The Racial Paradox: Is America Still Struggling with Racism?

16 Jul

By Lorenzo Ligato

Upper West Side, New York City. It’s a warm summer day on the Upper West Side. Flocks of New Yorkers and tourists scramble down Broadway, talking on the phone, grabbing cold drinks, rushing and loitering. Just a single walk down any street of the city affords the opportunity to taste the extraordinary social diversity of New York City. Many different races, religions, and traditions meet, mingle and coexist in The Big Apple, constituting a unique cultural mosaic. New York City indeed resembles the epitome of the multicultural integrated society. Nevertheless, although New York City and most of the country’s metropolises seem to be past race-based discrimination, racism is still a severe issue in America, as well as in many countries all over the world.

“Today’s civil and human rights challenges are far different from those faced by our predecessors,” said Roslyn M. Brock, chair of The National Association for the Advancement of Colored People (NAACP), a civil rights organization for ethnic minorities in the United States. “Yes, we can drink at public water fountains, but the drinking water in our homes may not be safe because of lead toxins; we can move into sprawling multi-million dollar homes in the suburbs, but the terms of our mortgages differ from our neighbors; we can send our children to public schools, but in some states the text books they read are 20 years old and school boards have decided to rewrite history by removing all references to slavery and its devastating impact on our society: we can be treated at hospital emergency rooms, but often there are huge gaps and disparities in the quality of care we receive, which contributes to higher rates of diabetes, heart disease and other chronic conditions,” says Brock in The Charlotte Post.

America boasts one of the strongest liberal democracies in the world, and has always been the home of the fight against racial intolerance. Of course, Barack Obama’s election in November 2008 represented a milestone in the US history and politics and a great step towards integration. Paradoxically, though, in the same year, America witnesses an increase in racially motivated hate crime incidents. According to the FBI’s 2008 Hate Crime Statistics report, of the 7,780 single-bias incidents reported, 51.3 percent were racially motivated. Also, law enforcement agencies reported that of the 4,704 racially motivated offenses, 72.6 percent were motivated by anti-black bias.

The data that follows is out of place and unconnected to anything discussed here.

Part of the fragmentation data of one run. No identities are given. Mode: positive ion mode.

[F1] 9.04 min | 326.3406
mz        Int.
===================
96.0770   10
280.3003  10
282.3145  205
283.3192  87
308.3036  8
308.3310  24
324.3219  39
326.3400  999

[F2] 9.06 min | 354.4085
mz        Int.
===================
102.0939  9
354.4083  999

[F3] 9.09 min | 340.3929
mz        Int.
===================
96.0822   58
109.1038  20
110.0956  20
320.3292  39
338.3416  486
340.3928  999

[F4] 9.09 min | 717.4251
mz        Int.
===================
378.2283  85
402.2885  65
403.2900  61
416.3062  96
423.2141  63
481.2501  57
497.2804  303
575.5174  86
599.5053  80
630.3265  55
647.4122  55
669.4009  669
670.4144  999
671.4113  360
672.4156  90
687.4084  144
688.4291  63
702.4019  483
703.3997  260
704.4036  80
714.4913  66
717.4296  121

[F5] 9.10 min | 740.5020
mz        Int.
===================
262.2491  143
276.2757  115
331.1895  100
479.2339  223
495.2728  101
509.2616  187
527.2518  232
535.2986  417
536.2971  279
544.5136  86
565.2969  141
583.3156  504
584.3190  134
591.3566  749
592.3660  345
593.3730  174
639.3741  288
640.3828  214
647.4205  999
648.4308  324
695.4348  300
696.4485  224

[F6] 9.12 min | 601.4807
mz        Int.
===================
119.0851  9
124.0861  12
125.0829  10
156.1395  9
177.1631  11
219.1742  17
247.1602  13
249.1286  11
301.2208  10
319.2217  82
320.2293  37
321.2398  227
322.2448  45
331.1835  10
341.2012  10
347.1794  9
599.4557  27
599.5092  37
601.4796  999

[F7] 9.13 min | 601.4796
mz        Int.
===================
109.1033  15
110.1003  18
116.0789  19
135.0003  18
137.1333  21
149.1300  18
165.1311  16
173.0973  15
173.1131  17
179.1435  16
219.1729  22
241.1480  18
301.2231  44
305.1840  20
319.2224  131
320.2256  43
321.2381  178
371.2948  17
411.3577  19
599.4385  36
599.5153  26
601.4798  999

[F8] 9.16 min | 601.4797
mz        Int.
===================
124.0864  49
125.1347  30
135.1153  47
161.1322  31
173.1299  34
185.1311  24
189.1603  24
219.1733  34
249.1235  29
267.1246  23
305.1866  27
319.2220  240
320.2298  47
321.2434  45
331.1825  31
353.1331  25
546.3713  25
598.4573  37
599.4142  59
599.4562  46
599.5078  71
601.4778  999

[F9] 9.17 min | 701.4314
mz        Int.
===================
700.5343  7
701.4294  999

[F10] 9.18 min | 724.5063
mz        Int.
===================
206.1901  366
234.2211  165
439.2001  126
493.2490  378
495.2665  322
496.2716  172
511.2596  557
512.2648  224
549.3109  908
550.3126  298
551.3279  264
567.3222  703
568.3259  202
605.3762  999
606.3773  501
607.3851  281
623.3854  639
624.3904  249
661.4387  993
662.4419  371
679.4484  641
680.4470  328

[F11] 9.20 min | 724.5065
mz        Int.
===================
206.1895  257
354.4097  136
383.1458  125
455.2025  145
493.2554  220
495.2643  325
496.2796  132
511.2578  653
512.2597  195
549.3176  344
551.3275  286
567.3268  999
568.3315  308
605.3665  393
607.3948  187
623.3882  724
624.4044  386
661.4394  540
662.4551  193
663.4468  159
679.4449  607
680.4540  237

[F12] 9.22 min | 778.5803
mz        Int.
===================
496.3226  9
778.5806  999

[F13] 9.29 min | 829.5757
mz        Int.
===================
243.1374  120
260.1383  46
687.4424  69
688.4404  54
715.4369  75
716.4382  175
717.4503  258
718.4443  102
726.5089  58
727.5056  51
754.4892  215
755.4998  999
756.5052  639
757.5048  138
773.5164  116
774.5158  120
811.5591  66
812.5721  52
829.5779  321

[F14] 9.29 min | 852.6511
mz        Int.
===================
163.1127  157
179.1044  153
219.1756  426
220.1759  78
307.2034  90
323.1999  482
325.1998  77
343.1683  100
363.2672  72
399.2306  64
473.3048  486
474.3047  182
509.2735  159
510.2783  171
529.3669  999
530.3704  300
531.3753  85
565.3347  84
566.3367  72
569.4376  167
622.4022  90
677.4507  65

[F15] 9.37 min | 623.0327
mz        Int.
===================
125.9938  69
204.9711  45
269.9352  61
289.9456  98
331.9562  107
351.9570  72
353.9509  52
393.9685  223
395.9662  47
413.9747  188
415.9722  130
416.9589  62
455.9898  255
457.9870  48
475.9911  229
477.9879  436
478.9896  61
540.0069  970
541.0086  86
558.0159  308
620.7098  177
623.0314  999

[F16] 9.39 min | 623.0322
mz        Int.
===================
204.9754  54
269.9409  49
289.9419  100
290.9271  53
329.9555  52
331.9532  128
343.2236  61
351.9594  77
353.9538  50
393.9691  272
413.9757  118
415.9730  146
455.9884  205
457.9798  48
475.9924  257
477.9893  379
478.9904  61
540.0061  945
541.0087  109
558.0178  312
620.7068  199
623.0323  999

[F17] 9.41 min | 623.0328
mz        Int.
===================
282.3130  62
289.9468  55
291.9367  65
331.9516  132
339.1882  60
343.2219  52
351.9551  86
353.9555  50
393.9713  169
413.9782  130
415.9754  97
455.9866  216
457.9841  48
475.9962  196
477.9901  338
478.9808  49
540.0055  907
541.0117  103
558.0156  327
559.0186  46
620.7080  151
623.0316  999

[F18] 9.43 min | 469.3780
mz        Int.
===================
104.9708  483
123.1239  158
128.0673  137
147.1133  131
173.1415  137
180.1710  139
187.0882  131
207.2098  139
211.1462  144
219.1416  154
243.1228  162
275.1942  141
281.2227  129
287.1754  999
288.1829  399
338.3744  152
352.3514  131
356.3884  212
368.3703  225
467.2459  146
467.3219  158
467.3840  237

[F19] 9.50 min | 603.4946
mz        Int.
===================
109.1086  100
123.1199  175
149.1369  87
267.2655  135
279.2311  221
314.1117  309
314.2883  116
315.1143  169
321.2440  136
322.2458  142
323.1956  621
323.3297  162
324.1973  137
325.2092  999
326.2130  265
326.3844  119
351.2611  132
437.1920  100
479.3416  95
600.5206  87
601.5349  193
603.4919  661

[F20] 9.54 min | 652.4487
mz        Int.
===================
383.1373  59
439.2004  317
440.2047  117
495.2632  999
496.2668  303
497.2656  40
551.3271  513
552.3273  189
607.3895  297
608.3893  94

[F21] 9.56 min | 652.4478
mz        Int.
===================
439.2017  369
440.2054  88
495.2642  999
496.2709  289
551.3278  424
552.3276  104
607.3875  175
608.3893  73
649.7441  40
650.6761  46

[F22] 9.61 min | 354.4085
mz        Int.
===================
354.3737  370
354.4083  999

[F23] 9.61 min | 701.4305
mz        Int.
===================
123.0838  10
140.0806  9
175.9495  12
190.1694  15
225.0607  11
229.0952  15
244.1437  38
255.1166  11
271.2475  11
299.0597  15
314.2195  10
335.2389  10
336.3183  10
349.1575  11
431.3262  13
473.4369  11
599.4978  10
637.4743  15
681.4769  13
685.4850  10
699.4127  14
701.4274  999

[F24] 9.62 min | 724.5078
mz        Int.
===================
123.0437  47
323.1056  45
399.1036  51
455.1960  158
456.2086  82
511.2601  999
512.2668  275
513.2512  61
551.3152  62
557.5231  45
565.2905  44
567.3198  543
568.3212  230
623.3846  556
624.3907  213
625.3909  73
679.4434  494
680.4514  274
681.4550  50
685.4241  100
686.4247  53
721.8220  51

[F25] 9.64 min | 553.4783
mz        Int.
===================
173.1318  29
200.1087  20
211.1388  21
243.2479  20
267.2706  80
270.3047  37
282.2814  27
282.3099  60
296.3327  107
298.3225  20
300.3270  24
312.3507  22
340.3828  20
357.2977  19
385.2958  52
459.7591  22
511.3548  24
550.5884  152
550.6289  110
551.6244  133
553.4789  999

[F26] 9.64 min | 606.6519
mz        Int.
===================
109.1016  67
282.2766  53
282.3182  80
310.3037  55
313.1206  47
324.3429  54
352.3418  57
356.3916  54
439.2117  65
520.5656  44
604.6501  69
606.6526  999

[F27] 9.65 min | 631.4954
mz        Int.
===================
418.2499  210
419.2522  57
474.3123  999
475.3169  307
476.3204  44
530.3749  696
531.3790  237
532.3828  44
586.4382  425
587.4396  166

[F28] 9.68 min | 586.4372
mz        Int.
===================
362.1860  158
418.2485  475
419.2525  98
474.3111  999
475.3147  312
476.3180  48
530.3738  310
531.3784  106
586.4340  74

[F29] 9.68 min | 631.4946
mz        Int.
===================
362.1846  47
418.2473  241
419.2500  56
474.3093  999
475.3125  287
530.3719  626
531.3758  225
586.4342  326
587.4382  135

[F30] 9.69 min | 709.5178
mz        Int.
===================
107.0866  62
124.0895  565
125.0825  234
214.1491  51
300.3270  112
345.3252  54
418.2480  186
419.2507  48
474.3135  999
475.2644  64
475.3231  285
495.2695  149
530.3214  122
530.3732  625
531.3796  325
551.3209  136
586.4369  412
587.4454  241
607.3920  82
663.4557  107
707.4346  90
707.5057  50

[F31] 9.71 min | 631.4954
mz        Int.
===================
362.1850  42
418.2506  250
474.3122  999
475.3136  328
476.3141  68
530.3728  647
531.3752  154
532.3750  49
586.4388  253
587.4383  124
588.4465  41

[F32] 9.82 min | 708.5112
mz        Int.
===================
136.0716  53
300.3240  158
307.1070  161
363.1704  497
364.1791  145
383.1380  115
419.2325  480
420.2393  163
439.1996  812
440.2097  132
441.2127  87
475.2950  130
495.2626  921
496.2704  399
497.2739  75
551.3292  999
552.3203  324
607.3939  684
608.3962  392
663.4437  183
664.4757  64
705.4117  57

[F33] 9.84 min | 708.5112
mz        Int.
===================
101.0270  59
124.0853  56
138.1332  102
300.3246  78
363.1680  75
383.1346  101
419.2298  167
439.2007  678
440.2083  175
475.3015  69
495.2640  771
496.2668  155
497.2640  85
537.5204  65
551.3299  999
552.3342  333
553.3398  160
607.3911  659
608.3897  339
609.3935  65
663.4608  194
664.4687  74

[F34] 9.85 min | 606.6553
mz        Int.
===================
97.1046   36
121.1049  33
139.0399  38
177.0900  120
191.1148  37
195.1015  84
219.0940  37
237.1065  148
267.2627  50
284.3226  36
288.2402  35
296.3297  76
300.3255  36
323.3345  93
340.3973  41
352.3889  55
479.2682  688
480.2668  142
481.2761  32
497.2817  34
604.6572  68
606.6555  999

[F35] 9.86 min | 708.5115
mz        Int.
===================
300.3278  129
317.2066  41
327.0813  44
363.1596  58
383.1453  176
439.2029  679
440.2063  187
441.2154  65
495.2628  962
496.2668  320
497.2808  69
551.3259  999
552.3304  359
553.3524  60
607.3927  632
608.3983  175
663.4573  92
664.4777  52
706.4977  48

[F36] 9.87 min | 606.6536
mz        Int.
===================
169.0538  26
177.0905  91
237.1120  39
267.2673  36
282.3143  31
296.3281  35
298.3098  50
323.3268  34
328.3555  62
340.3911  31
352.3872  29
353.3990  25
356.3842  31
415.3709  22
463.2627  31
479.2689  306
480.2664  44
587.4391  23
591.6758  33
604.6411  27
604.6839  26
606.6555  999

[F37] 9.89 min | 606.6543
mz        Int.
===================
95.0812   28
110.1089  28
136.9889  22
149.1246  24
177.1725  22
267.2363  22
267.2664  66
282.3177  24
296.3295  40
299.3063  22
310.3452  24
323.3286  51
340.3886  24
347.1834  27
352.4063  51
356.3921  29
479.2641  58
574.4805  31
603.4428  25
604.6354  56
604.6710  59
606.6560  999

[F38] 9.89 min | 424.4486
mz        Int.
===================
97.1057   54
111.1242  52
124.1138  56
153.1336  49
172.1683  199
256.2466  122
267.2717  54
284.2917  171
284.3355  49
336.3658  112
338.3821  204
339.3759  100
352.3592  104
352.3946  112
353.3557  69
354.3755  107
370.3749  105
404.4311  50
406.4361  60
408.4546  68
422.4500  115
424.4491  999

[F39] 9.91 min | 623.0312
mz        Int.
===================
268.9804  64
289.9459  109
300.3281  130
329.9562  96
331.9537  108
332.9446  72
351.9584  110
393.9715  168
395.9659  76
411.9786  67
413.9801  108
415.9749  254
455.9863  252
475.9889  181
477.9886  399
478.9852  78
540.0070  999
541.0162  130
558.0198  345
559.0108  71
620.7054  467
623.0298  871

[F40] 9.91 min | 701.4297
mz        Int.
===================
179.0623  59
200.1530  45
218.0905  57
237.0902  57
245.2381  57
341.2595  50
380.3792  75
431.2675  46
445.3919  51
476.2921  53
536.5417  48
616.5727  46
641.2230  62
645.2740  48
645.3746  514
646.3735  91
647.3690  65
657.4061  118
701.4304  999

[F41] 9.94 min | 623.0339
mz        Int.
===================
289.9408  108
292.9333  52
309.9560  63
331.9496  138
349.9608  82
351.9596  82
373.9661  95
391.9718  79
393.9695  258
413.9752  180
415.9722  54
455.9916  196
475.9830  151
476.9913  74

Therefore, the question is: how has Obama’s election affected the perception of the role of minorities in America? Of course it constitutes a noteworthy success for the African-American population; yet, if America is ready for an African-American President, why is racial prejudice still a widespread phenomenon?

“We are proud to have an American of African descent in the White House. However, the historic election of President Barack Obama did not miraculously transform race relations; end racial profiling; hate crimes; or intolerance in America,” says Brock.

Maybe it’s just a matter of time, but the truth is that there’s still a long way to go towards integration. Many miles have been walked over the recent decades, but Martin Luther Kings’s dream of a “nation where [people] will not be judged by the color of their skin” hasn’t come true yet.

One Response to “The Racial Paradox: Is America Still Struggling with Racism?”

  1. African American English July 16, 2010 at 7:06 pm #

    Excellent post.
    Recent politics in Arizona regarding non-standard English and other dialects also show that racism has begun to take shape in different forms. By discriminating against the way people speak (as certain groups have very particular speech patterns), legislators are discriminating against those groups overall.

    Tak a look at our article “History Matters: Arizona and English-Only” to see for yourself at:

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